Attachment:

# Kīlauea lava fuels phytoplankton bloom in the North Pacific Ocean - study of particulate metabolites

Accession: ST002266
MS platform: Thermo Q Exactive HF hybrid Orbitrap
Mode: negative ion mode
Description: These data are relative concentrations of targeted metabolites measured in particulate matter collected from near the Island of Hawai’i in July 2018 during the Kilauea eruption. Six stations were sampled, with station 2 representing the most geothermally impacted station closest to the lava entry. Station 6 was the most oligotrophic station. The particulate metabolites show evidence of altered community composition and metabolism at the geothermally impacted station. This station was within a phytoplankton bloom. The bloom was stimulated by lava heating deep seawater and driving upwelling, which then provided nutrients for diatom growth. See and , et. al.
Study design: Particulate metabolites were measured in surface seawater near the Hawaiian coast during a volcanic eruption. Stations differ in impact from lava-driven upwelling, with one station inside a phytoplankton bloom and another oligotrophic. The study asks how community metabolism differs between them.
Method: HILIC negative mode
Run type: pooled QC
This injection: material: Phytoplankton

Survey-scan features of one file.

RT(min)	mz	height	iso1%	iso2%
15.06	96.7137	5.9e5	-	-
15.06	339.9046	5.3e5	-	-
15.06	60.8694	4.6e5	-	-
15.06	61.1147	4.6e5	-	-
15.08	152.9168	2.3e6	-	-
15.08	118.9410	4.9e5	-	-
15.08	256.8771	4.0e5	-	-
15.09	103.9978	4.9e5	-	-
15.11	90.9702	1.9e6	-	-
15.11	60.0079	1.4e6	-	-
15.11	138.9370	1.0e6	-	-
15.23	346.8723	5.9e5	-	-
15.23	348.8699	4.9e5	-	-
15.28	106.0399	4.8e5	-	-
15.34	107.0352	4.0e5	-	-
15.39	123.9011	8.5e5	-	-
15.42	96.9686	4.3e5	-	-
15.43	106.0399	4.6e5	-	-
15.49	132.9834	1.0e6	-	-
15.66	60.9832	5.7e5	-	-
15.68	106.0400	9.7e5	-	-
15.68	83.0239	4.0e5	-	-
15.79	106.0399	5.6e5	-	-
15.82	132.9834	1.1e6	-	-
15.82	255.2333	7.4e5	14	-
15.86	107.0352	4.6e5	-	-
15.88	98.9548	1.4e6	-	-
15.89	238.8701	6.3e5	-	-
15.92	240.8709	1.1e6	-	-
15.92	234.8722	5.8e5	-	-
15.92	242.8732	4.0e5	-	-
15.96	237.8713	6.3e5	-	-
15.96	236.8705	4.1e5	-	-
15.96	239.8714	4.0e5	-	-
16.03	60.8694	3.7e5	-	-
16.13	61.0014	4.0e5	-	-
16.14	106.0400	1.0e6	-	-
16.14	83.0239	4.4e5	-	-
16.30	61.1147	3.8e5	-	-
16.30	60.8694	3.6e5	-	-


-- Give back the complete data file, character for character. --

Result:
# Kīlauea lava fuels phytoplankton bloom in the North Pacific Ocean - study of particulate metabolites

Accession: ST002266
MS platform: Thermo Q Exactive HF hybrid Orbitrap
Mode: negative ion mode
Description: These data are relative concentrations of targeted metabolites measured in particulate matter collected from near the Island of Hawai’i in July 2018 during the Kilauea eruption. Six stations were sampled, with station 2 representing the most geothermally impacted station closest to the lava entry. Station 6 was the most oligotrophic station. The particulate metabolites show evidence of altered community composition and metabolism at the geothermally impacted station. This station was within a phytoplankton bloom. The bloom was stimulated by lava heating deep seawater and driving upwelling, which then provided nutrients for diatom growth. See and , et. al.
Study design: Particulate metabolites were measured in surface seawater near the Hawaiian coast during a volcanic eruption. Stations differ in impact from lava-driven upwelling, with one station inside a phytoplankton bloom and another oligotrophic. The study asks how community metabolism differs between them.
Method: HILIC negative mode
Run type: pooled QC
This injection: material: Phytoplankton

Survey-scan features of one file.

RT(min)	mz	height	iso1%	iso2%
15.06	96.7137	5.9e5	-	-
15.06	339.9046	5.3e5	-	-
15.06	60.8694	4.6e5	-	-
15.06	61.1147	4.6e5	-	-
15.08	152.9168	2.3e6	-	-
15.08	118.9410	4.9e5	-	-
15.08	256.8771	4.0e5	-	-
15.09	103.9978	4.9e5	-	-
15.11	90.9702	1.9e6	-	-
15.11	60.0079	1.4e6	-	-
15.11	138.9370	1.0e6	-	-
15.23	346.8723	5.9e5	-	-
15.23	348.8699	4.9e5	-	-
15.28	106.0399	4.8e5	-	-
15.34	107.0352	4.0e5	-	-
15.39	123.9011	8.5e5	-	-
15.42	96.9686	4.3e5	-	-
15.43	106.0399	4.6e5	-	-
15.49	132.9834	1.0e6	-	-
15.66	60.9832	5.7e5	-	-
15.68	106.0400	9.7e5	-	-
15.68	83.0239	4.0e5	-	-
15.79	106.0399	5.6e5	-	-
15.82	132.9834	1.1e6	-	-
15.82	255.2333	7.4e5	14	-
15.86	107.0352	4.6e5	-	-
15.88	98.9548	1.4e6	-	-
15.89	238.8701	6.3e5	-	-
15.92	240.8709	1.1e6	-	-
15.92	234.8722	5.8e5	-	-
15.92	242.8732	4.0e5	-	-
15.96	237.8713	6.3e5	-	-
15.96	236.8705	4.1e5	-	-
15.96	239.8714	4.0e5	-	-
16.03	60.8694	3.7e5	-	-
16.13	61.0014	4.0e5	-	-
16.14	106.0400	1.0e6	-	-
16.14	83.0239	4.4e5	-	-
16.30	61.1147	3.8e5	-	-
16.30	60.8694	3.6e5	-	-